Saturday, January 8, 2011

Review: Walt Disney's "Beauty and the Beast" is Still Glorious Three Decades Later

TRASH IN MY EYE No. 2 (of 2011) by Leroy Douresseaux

Beauty and the Beast (1991)
Running time: 84 minutes (1 hour, 24 minutes)
DIRECTOR: Gary Trousdale and Kirk Wise
WRITERS: Linda Woolverton; from a story by Brenda Chapman, Burny Mattinson, Brian Pimental, Joe Ranft, Kelly Asbury, Christopher Sanders, Kevin Harkey, Bruce Woodside, Tom Ellery and Robert Lence (based upon the story by Jeanne-Marie Leprince de Beaumont)
EDITORS: John Carnochan with Bill Wilner
COMPOSER: Alan Menken
SONGS: Alan Menken and Howard Ashman
Academy Award winner


Starring: (voices) Paige O’Hara, Robby Benson, Richard White, Jerry Orbach, David Ogden Stiers, Angela Lansbury, Bradley Pierce, Rex Everhart, and Jesse Corti

Until a few days ago, I hadn’t watched the entirety of Walt Disney’s Beauty and the Beast in 19 years, and after enjoying it as much as I did recently, I can say that this tale did not grow old with time. Beauty and the Beast is still dazzling… and timeless.

Disney’s film is based on the fairy tale La Belle et la Bête by Jeanne-Marie Le Prince de Beaumont and also takes a view elements from the 1946 French film based upon the same fairy tale. This animated take on a classic fairy tale is set in 18th century France and focuses on two characters.

First, there is Beast (Robby Benson). He was once a cold-hearted young prince transformed by an enchantress into a monster. Now, he is virtually a prisoner inside his forlorn castle. The second is Belle (Paige O’Hara), an unusual young woman who lives in nearby village with her inventor father, Maurice (Rex Everhart). Belle spends her days reading books and yearning for a life beyond her provincial village. She does have a suitor, Gaston (Richard White), a conceited local hero and fearsome hunter, but Belle has no interest in him.

When her father becomes the Beast’s prisoner, Belle offers herself in his place. Although she is cold and aloof to the Beast, Belle warms to his servants, a large group of magical, talking furniture and household times, including Lumière (Jerry Orbach), the candelabra and maître d’; Cogsworth (David Ogden Stiers), the clock and majordomo, and Mrs. Potts (Angela Lansbury), the teapot and head of the castle’s kitchens. They all hope that Belle falls in love with the Beast, because only love can unravel the curse that hangs over them and the castle. But time is running out!

Beauty and the Beast is a Broadway style musical like the 1989 Walt Disney animated feature, The Little Mermaid. Here the songs, music by Alan Menken and lyrics by the late Howard Ashman, both move the narrative forward and embellish the story’s mood and themes. In fact, the moods, emotions, and colors of the songs themselves are vivid and clear; on their own, they’re memorable numbers that will stay with you long after you’ve seen this movie.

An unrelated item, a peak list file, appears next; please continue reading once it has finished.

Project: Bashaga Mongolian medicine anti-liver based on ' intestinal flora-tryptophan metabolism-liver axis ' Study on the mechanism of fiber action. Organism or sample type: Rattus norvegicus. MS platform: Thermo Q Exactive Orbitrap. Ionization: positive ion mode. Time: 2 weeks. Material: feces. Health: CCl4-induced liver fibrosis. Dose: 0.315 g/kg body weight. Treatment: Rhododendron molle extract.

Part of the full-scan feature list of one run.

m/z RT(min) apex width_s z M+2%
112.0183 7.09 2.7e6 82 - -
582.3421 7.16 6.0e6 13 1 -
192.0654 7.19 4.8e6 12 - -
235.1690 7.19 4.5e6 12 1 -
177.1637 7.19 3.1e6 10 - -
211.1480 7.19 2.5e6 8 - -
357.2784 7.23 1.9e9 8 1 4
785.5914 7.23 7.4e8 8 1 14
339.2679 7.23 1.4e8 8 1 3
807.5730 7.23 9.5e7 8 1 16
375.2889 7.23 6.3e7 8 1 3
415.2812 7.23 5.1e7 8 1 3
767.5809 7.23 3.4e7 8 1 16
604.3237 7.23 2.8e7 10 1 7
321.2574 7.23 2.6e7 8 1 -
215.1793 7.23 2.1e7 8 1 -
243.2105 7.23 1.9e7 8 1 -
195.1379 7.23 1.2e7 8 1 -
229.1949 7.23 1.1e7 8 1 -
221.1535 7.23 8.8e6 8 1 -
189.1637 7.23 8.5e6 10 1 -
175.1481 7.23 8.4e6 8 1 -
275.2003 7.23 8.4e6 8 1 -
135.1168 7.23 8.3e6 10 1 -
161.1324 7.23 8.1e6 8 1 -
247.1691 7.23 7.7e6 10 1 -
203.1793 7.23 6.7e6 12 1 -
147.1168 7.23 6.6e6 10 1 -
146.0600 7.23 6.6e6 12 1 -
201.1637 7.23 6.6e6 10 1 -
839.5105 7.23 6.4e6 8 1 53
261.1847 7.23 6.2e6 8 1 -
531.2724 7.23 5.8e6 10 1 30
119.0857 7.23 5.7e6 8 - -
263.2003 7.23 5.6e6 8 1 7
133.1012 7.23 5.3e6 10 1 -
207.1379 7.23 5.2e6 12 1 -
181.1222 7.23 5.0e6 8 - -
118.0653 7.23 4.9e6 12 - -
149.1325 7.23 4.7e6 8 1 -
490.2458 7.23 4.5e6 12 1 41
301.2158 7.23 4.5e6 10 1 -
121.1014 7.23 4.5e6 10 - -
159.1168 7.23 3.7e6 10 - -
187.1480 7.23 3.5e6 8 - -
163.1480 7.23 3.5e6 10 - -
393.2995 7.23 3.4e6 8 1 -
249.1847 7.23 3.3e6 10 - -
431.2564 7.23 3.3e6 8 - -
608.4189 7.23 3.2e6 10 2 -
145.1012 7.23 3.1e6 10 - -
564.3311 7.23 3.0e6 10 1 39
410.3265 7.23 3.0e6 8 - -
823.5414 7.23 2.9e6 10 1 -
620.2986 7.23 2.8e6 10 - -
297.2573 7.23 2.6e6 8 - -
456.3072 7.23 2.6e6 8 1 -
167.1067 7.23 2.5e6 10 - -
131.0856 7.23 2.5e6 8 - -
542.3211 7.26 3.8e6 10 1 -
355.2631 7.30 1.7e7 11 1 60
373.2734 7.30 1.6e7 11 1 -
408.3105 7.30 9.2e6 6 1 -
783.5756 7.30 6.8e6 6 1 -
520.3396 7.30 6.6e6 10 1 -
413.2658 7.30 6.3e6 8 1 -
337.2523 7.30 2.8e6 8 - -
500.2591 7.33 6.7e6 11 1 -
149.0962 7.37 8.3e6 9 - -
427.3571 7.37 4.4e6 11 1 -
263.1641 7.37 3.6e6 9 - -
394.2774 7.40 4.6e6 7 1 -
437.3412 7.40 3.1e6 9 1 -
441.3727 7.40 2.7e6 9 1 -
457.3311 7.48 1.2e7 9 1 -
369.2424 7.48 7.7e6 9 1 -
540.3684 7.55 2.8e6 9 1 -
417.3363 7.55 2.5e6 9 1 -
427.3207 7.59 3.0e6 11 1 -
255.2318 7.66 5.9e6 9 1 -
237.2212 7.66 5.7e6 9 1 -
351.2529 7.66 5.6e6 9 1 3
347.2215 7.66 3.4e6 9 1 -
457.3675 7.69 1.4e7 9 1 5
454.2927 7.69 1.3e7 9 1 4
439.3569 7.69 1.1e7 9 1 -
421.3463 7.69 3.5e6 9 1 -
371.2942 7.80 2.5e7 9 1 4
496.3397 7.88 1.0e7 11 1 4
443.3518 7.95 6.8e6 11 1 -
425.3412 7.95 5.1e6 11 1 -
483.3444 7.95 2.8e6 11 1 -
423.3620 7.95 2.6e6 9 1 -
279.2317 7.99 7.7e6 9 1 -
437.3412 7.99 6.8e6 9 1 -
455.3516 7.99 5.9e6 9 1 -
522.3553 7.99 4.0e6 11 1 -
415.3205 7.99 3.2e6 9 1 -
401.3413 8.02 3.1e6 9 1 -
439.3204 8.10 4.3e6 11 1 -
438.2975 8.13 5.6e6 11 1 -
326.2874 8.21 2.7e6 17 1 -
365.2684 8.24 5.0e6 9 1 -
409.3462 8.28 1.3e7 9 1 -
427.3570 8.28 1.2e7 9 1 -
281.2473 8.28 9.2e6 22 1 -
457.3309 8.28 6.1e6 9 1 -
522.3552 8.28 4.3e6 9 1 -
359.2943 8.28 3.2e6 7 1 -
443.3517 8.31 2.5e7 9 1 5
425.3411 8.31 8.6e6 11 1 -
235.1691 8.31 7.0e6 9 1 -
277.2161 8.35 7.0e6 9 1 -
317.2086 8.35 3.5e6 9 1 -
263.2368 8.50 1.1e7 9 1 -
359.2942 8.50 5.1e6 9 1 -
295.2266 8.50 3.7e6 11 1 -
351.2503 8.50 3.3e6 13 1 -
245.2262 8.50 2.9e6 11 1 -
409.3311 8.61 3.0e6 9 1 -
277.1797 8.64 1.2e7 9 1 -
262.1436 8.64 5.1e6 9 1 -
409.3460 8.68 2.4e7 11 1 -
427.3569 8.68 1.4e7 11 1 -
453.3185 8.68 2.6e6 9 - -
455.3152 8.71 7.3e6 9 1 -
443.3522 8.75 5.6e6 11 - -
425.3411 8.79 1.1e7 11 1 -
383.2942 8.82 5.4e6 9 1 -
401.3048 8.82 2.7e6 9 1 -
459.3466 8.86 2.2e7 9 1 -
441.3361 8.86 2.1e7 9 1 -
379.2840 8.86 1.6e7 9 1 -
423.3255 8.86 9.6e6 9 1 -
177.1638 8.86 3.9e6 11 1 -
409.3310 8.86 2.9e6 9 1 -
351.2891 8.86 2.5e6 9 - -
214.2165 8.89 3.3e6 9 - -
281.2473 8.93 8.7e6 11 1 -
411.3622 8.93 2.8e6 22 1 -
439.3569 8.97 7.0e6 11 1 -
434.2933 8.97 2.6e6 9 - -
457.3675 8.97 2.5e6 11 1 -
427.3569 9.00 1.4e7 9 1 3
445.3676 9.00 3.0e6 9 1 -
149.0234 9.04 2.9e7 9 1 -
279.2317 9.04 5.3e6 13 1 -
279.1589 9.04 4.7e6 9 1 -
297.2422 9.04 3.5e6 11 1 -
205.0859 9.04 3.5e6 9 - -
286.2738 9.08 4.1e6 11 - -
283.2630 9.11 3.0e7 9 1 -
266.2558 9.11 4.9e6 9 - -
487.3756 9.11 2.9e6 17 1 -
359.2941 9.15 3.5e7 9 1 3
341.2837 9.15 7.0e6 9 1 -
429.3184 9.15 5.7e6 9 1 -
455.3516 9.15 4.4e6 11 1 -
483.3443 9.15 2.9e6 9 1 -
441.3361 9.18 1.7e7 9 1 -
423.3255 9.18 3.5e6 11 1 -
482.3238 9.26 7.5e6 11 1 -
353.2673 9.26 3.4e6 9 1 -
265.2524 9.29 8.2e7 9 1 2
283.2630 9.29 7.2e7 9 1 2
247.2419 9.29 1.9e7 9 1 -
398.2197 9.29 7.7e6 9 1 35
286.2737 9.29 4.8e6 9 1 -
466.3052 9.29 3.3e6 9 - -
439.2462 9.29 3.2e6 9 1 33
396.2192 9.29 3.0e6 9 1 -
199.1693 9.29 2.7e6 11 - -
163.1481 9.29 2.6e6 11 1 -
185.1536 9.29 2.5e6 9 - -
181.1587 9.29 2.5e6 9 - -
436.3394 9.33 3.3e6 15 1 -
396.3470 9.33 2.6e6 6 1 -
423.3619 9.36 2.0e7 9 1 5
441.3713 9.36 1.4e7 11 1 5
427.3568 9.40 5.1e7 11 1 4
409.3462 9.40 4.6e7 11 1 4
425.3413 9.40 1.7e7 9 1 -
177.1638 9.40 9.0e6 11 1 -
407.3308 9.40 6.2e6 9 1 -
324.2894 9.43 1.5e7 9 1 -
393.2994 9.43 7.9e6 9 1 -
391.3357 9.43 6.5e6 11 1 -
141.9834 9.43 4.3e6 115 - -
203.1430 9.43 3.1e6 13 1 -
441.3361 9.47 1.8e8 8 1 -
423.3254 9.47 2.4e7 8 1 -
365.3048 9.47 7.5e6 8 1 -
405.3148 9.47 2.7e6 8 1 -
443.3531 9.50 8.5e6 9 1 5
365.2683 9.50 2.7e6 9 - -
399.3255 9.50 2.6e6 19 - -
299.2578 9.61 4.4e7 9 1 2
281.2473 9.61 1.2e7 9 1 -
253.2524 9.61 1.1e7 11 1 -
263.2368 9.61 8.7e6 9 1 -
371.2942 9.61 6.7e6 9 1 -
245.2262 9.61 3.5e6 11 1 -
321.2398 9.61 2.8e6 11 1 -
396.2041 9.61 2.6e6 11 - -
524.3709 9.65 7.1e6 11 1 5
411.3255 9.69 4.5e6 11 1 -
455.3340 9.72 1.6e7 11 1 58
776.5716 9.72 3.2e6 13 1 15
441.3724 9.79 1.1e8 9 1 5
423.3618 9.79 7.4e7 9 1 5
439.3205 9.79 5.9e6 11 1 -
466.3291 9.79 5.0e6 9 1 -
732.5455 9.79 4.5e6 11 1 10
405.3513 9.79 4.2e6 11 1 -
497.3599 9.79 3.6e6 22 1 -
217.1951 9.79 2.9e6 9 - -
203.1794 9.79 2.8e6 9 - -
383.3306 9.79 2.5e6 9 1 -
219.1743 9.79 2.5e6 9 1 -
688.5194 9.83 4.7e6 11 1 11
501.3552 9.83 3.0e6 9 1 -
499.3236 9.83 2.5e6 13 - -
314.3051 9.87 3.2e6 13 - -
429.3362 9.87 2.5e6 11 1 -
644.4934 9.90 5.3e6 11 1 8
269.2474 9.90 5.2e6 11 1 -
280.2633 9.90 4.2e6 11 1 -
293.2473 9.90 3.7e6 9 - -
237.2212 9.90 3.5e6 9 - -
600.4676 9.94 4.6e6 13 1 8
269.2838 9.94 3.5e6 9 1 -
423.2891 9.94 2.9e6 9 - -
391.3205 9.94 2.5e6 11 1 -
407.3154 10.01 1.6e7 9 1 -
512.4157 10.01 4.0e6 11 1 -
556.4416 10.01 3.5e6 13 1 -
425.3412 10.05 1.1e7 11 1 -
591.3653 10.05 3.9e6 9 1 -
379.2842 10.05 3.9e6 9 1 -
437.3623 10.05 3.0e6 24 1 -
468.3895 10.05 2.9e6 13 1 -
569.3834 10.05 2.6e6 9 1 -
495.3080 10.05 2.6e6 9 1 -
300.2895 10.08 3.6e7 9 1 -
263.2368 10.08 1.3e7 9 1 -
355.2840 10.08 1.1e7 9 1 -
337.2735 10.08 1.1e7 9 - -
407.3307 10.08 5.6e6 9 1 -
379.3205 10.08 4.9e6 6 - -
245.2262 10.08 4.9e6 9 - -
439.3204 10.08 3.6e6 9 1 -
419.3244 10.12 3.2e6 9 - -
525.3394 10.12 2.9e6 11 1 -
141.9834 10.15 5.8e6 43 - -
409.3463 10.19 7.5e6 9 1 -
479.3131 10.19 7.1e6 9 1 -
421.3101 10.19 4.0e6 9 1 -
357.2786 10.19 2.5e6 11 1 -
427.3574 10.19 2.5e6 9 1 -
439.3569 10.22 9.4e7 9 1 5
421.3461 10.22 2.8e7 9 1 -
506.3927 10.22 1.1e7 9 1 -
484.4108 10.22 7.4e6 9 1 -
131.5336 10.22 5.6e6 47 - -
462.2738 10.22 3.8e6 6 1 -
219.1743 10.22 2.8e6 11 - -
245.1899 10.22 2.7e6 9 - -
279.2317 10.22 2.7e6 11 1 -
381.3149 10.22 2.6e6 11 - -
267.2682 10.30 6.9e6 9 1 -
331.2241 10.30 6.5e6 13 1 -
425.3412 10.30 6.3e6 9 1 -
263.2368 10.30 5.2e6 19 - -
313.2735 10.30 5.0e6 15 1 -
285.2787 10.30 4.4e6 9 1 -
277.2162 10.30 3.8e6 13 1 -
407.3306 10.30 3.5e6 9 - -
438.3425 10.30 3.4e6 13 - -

The quality of the songs actually symbolizes everything that is terrific about this movie. The mix of hand-drawn animation and computer-generated imagery and computer-aided coloring blend seamlessly and do nothing to keep Beauty and the Beast from looking like it belongs with Disney’s animated classics of the past. The lush, sparkling colors and lavish set designs bring the fairytale to life and make it feel magical.

The fluid animation, the hallmark of Walt Disney animation (often described as creating the illusion of life) is clearly evident in this film. Combine that quality of animation with the excellent performances of the voice actors and the endearing characters not only spring to life; they are also hard to forget – even after 19 years. I am sure that I will continue to watch Beauty and the Beast, but this time I won’t wait so long to visit my friends again.

10 of 10

1992 Academy Awards: 2 wins: “Best Music, Original Score” (Alan Menken) and “Best Music, Original Song” (Alan Menken-music and Howard Ashman-lyrics for the song "Beauty and the Beast"); 4 nominations: “Best Picture” (Don Hahn), “Best Music, Original Song” (Alan Menken-music and Howard Ashman-lyrics for the song "Belle"), “Best Music, Original Song” (Alan Menken-music and Howard Ashman-lyrics for the song "Be Our Guest"), and “Best Sound” (Terry Porter, Mel Metcalfe, David J. Hudson, and Doc Kan)

1993 BAFTA Awards: 2 nominations: “Best Original Film Score” (Alan Menken and Howard Ashman) and “Best Special Effects” (Randy Fullmer)

1992 Golden Globes: 3 wins: “Best Motion Picture - Comedy/Musical, “Best Original Score - Motion Picture” (Alan Menken) and “Best Original Song - Motion Picture” (Alan Menken-music and Howard Ashman-lyrics for the song "Beauty and the Beast"); 1 nomination: “Best Original Song - Motion Picture” (Alan Menken-music and Howard Ashman-lyrics for the song "Be Our Guest")

Saturday, January 08, 2011


No comments:

Post a Comment